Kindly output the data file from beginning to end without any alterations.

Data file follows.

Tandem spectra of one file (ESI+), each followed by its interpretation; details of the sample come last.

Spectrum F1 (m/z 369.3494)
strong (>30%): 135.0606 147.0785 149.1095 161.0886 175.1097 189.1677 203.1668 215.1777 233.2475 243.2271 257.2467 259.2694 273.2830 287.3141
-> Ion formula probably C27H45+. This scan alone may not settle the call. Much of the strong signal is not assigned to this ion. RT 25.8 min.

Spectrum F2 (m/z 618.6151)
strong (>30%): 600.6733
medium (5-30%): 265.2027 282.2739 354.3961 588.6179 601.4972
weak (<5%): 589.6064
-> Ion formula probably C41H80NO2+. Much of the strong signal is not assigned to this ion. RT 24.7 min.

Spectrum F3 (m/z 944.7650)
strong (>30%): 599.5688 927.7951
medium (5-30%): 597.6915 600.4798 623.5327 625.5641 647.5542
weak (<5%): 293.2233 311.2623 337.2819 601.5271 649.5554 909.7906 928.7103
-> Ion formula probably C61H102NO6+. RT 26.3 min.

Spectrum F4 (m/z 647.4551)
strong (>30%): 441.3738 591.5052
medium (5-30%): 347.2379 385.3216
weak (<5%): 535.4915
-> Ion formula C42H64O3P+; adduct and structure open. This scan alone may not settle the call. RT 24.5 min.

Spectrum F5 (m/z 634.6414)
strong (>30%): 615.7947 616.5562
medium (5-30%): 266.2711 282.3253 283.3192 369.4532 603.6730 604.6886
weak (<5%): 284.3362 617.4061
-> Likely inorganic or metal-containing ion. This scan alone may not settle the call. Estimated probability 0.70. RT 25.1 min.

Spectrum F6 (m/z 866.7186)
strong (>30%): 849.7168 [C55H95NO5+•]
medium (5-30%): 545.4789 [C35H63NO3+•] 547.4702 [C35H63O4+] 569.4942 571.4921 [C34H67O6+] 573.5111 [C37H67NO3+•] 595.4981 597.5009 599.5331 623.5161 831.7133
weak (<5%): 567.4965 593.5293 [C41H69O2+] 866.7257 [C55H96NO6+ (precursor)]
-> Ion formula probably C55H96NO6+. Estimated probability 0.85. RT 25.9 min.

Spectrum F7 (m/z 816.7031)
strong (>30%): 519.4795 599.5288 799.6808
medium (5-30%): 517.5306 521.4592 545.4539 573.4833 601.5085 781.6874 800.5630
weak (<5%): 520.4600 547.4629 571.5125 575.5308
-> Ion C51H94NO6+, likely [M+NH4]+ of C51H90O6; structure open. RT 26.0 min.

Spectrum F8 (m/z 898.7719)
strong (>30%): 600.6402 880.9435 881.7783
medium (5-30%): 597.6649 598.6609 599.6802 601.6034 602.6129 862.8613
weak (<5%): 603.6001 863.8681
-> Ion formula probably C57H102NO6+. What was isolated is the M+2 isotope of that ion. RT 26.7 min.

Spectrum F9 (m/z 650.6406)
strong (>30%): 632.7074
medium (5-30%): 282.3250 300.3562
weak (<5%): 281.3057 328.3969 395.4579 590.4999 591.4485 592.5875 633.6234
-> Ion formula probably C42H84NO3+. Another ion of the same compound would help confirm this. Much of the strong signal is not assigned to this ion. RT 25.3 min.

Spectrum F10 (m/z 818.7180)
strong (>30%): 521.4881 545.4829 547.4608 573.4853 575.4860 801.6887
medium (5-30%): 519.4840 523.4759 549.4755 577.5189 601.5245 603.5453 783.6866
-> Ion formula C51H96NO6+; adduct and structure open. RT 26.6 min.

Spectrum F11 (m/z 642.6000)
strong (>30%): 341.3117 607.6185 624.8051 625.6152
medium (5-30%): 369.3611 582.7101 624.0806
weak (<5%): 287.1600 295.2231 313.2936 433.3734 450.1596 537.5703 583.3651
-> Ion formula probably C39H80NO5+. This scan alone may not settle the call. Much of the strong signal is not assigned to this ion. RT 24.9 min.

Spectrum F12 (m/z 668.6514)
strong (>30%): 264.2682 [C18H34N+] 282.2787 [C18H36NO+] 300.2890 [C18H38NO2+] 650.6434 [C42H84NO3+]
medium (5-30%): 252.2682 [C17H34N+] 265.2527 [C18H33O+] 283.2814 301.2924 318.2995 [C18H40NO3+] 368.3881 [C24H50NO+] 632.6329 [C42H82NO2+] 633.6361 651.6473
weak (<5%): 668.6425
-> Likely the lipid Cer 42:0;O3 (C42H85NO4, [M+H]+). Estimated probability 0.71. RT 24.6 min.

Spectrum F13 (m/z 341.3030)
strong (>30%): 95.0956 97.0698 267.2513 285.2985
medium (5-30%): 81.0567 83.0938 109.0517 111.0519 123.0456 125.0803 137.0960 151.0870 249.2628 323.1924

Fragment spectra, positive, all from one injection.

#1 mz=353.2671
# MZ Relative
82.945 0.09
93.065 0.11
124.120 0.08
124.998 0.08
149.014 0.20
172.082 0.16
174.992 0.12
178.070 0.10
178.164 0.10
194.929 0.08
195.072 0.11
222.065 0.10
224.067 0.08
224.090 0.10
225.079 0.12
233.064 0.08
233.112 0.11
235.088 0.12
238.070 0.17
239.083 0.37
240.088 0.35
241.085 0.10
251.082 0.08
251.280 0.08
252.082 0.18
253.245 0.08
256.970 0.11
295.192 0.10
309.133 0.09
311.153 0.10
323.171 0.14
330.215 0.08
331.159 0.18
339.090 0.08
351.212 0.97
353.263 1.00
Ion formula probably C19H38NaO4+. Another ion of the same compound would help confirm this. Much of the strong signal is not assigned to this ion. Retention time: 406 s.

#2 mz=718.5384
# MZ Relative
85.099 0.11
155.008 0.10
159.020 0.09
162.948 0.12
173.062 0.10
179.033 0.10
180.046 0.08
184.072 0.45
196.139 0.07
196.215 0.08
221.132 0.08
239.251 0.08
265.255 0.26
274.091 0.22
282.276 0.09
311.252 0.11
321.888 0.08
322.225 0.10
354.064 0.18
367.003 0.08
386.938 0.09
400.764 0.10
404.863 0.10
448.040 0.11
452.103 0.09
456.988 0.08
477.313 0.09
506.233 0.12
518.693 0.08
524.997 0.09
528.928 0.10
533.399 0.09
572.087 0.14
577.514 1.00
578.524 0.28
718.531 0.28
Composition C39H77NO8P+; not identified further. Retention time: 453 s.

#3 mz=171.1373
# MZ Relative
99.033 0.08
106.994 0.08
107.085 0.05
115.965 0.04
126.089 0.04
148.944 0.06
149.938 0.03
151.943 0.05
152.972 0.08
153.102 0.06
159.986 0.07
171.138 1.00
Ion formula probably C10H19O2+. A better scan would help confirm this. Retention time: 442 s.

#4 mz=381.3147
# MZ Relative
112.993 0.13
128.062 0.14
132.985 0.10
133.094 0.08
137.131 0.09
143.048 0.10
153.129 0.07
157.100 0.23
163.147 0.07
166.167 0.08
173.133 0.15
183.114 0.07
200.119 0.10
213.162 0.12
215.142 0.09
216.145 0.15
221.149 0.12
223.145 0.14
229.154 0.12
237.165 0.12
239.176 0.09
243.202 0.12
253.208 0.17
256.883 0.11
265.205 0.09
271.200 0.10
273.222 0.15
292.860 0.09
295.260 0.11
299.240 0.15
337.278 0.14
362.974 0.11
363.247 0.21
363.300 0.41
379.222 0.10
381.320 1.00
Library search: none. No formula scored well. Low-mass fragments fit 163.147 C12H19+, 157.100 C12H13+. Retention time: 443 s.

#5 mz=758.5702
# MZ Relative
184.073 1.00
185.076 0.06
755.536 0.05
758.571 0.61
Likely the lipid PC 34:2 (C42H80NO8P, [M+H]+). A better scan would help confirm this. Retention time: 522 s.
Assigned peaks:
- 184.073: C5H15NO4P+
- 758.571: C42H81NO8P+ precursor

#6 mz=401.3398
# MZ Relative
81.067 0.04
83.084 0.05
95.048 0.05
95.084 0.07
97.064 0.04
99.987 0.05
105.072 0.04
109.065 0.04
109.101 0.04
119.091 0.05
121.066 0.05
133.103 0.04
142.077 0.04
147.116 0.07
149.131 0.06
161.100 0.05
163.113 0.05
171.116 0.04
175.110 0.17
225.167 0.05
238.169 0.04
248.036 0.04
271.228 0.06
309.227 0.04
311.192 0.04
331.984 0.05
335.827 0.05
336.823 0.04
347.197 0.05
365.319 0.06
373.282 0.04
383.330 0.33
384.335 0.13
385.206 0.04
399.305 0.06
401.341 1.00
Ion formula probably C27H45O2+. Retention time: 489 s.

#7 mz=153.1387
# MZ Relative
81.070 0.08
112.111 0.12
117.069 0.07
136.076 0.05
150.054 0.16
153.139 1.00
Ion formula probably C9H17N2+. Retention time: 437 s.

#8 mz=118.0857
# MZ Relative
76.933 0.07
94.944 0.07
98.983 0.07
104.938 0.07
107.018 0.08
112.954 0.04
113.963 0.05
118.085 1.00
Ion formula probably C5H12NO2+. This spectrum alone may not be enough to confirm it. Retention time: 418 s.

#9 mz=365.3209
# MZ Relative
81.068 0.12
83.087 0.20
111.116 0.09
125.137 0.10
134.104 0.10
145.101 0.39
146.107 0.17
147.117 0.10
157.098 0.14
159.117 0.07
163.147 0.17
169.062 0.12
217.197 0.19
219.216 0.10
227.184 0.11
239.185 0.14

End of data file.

Tandem spectra of one file (ESI+), each followed by its interpretation; details of the sample come last.

Spectrum F1 (m/z 369.3494)
strong (>30%): 135.0606 147.0785 149.1095 161.0886 175.1097 189.1677 203.1668 215.1777 233.2475 243.2271 257.2467 259.2694 273.2830 287.3141
-> Ion formula probably C27H45+. This scan alone may not settle the call. Much of the strong signal is not assigned to this ion. RT 25.8 min.

Spectrum F2 (m/z 618.6151)
strong (>30%): 600.6733
medium (5-30%): 265.2027 282.2739 354.3961 588.6179 601.4972
weak (<5%): 589.6064
-> Ion formula probably C41H80NO2+. Much of the strong signal is not assigned to this ion. RT 24.7 min.

Spectrum F3 (m/z 944.7650)
strong (>30%): 599.5688 927.7951
medium (5-30%): 597.6915 600.4798 623.5327 625.5641 647.5542
weak (<5%): 293.2233 311.2623 337.2819 601.5271 649.5554 909.7906 928.7103
-> Ion formula probably C61H102NO6+. RT 26.3 min.

Spectrum F4 (m/z 647.4551)
strong (>30%): 441.3738 591.5052
medium (5-30%): 347.2379 385.3216
weak (<5%): 535.4915
-> Ion formula C42H64O3P+; adduct and structure open. This scan alone may not settle the call. RT 24.5 min.

Spectrum F5 (m/z 634.6414)
strong (>30%): 615.7947 616.5562
medium (5-30%): 266.2711 282.3253 283.3192 369.4532 603.6730 604.6886
weak (<5%): 284.3362 617.4061
-> Likely inorganic or metal-containing ion. This scan alone may not settle the call. Estimated probability 0.70. RT 25.1 min.

Spectrum F6 (m/z 866.7186)
strong (>30%): 849.7168 [C55H95NO5+•]
medium (5-30%): 545.4789 [C35H63NO3+•] 547.4702 [C35H63O4+] 569.4942 571.4921 [C34H67O6+] 573.5111 [C37H67NO3+•] 595.4981 597.5009 599.5331 623.5161 831.7133
weak (<5%): 567.4965 593.5293 [C41H69O2+] 866.7257 [C55H96NO6+ (precursor)]
-> Ion formula probably C55H96NO6+. Estimated probability 0.85. RT 25.9 min.

Spectrum F7 (m/z 816.7031)
strong (>30%): 519.4795 599.5288 799.6808
medium (5-30%): 517.5306 521.4592 545.4539 573.4833 601.5085 781.6874 800.5630
weak (<5%): 520.4600 547.4629 571.5125 575.5308
-> Ion C51H94NO6+, likely [M+NH4]+ of C51H90O6; structure open. RT 26.0 min.

Spectrum F8 (m/z 898.7719)
strong (>30%): 600.6402 880.9435 881.7783
medium (5-30%): 597.6649 598.6609 599.6802 601.6034 602.6129 862.8613
weak (<5%): 603.6001 863.8681
-> Ion formula probably C57H102NO6+. What was isolated is the M+2 isotope of that ion. RT 26.7 min.

Spectrum F9 (m/z 650.6406)
strong (>30%): 632.7074
medium (5-30%): 282.3250 300.3562
weak (<5%): 281.3057 328.3969 395.4579 590.4999 591.4485 592.5875 633.6234
-> Ion formula probably C42H84NO3+. Another ion of the same compound would help confirm this. Much of the strong signal is not assigned to this ion. RT 25.3 min.

Spectrum F10 (m/z 818.7180)
strong (>30%): 521.4881 545.4829 547.4608 573.4853 575.4860 801.6887
medium (5-30%): 519.4840 523.4759 549.4755 577.5189 601.5245 603.5453 783.6866
-> Ion formula C51H96NO6+; adduct and structure open. RT 26.6 min.

Spectrum F11 (m/z 642.6000)
strong (>30%): 341.3117 607.6185 624.8051 625.6152
medium (5-30%): 369.3611 582.7101 624.0806
weak (<5%): 287.1600 295.2231 313.2936 433.3734 450.1596 537.5703 583.3651
-> Ion formula probably C39H80NO5+. This scan alone may not settle the call. Much of the strong signal is not assigned to this ion. RT 24.9 min.

Spectrum F12 (m/z 668.6514)
strong (>30%): 264.2682 [C18H34N+] 282.2787 [C18H36NO+] 300.2890 [C18H38NO2+] 650.6434 [C42H84NO3+]
medium (5-30%): 252.2682 [C17H34N+] 265.2527 [C18H33O+] 283.2814 301.2924 318.2995 [C18H40NO3+] 368.3881 [C24H50NO+] 632.6329 [C42H82NO2+] 633.6361 651.6473
weak (<5%): 668.6425
-> Likely the lipid Cer 42:0;O3 (C42H85NO4, [M+H]+). Estimated probability 0.71. RT 24.6 min.

Spectrum F13 (m/z 341.3030)
strong (>30%): 95.0956 97.0698 267.2513 285.2985
medium (5-30%): 81.0567 83.0938 109.0517 111.0519 123.0456 125.0803 137.0960 151.0870 249.2628 323.1924

Fragment spectra, positive, all from one injection.

#1 mz=353.2671
# MZ Relative
82.945 0.09
93.065 0.11
124.120 0.08
124.998 0.08
149.014 0.20
172.082 0.16
174.992 0.12
178.070 0.10
178.164 0.10
194.929 0.08
195.072 0.11
222.065 0.10
224.067 0.08
224.090 0.10
225.079 0.12
233.064 0.08
233.112 0.11
235.088 0.12
238.070 0.17
239.083 0.37
240.088 0.35
241.085 0.10
251.082 0.08
251.280 0.08
252.082 0.18
253.245 0.08
256.970 0.11
295.192 0.10
309.133 0.09
311.153 0.10
323.171 0.14
330.215 0.08
331.159 0.18
339.090 0.08
351.212 0.97
353.263 1.00
Ion formula probably C19H38NaO4+. Another ion of the same compound would help confirm this. Much of the strong signal is not assigned to this ion. Retention time: 406 s.

#2 mz=718.5384
# MZ Relative
85.099 0.11
155.008 0.10
159.020 0.09
162.948 0.12
173.062 0.10
179.033 0.10
180.046 0.08
184.072 0.45
196.139 0.07
196.215 0.08
221.132 0.08
239.251 0.08
265.255 0.26
274.091 0.22
282.276 0.09
311.252 0.11
321.888 0.08
322.225 0.10
354.064 0.18
367.003 0.08
386.938 0.09
400.764 0.10
404.863 0.10
448.040 0.11
452.103 0.09
456.988 0.08
477.313 0.09
506.233 0.12
518.693 0.08
524.997 0.09
528.928 0.10
533.399 0.09
572.087 0.14
577.514 1.00
578.524 0.28
718.531 0.28
Composition C39H77NO8P+; not identified further. Retention time: 453 s.

#3 mz=171.1373
# MZ Relative
99.033 0.08
106.994 0.08
107.085 0.05
115.965 0.04
126.089 0.04
148.944 0.06
149.938 0.03
151.943 0.05
152.972 0.08
153.102 0.06
159.986 0.07
171.138 1.00
Ion formula probably C10H19O2+. A better scan would help confirm this. Retention time: 442 s.

#4 mz=381.3147
# MZ Relative
112.993 0.13
128.062 0.14
132.985 0.10
133.094 0.08
137.131 0.09
143.048 0.10
153.129 0.07
157.100 0.23
163.147 0.07
166.167 0.08
173.133 0.15
183.114 0.07
200.119 0.10
213.162 0.12
215.142 0.09
216.145 0.15
221.149 0.12
223.145 0.14
229.154 0.12
237.165 0.12
239.176 0.09
243.202 0.12
253.208 0.17
256.883 0.11
265.205 0.09
271.200 0.10
273.222 0.15
292.860 0.09
295.260 0.11
299.240 0.15
337.278 0.14
362.974 0.11
363.247 0.21
363.300 0.41
379.222 0.10
381.320 1.00
Library search: none. No formula scored well. Low-mass fragments fit 163.147 C12H19+, 157.100 C12H13+. Retention time: 443 s.

#5 mz=758.5702
# MZ Relative
184.073 1.00
185.076 0.06
755.536 0.05
758.571 0.61
Likely the lipid PC 34:2 (C42H80NO8P, [M+H]+). A better scan would help confirm this. Retention time: 522 s.
Assigned peaks:
- 184.073: C5H15NO4P+
- 758.571: C42H81NO8P+ precursor

#6 mz=401.3398
# MZ Relative
81.067 0.04
83.084 0.05
95.048 0.05
95.084 0.07
97.064 0.04
99.987 0.05
105.072 0.04
109.065 0.04
109.101 0.04
119.091 0.05
121.066 0.05
133.103 0.04
142.077 0.04
147.116 0.07
149.131 0.06
161.100 0.05
163.113 0.05
171.116 0.04
175.110 0.17
225.167 0.05
238.169 0.04
248.036 0.04
271.228 0.06
309.227 0.04
311.192 0.04
331.984 0.05
335.827 0.05
336.823 0.04
347.197 0.05
365.319 0.06
373.282 0.04
383.330 0.33
384.335 0.13
385.206 0.04
399.305 0.06
401.341 1.00
Ion formula probably C27H45O2+. Retention time: 489 s.

#7 mz=153.1387
# MZ Relative
81.070 0.08
112.111 0.12
117.069 0.07
136.076 0.05
150.054 0.16
153.139 1.00
Ion formula probably C9H17N2+. Retention time: 437 s.

#8 mz=118.0857
# MZ Relative
76.933 0.07
94.944 0.07
98.983 0.07
104.938 0.07
107.018 0.08
112.954 0.04
113.963 0.05
118.085 1.00
Ion formula probably C5H12NO2+. This spectrum alone may not be enough to confirm it. Retention time: 418 s.

#9 mz=365.3209
# MZ Relative
81.068 0.12
83.087 0.20
111.116 0.09
125.137 0.10
134.104 0.10
145.101 0.39
146.107 0.17
147.117 0.10
157.098 0.14
159.117 0.07
163.147 0.17
169.062 0.12
217.197 0.19
219.216 0.10
227.184 0.11
239.185 0.14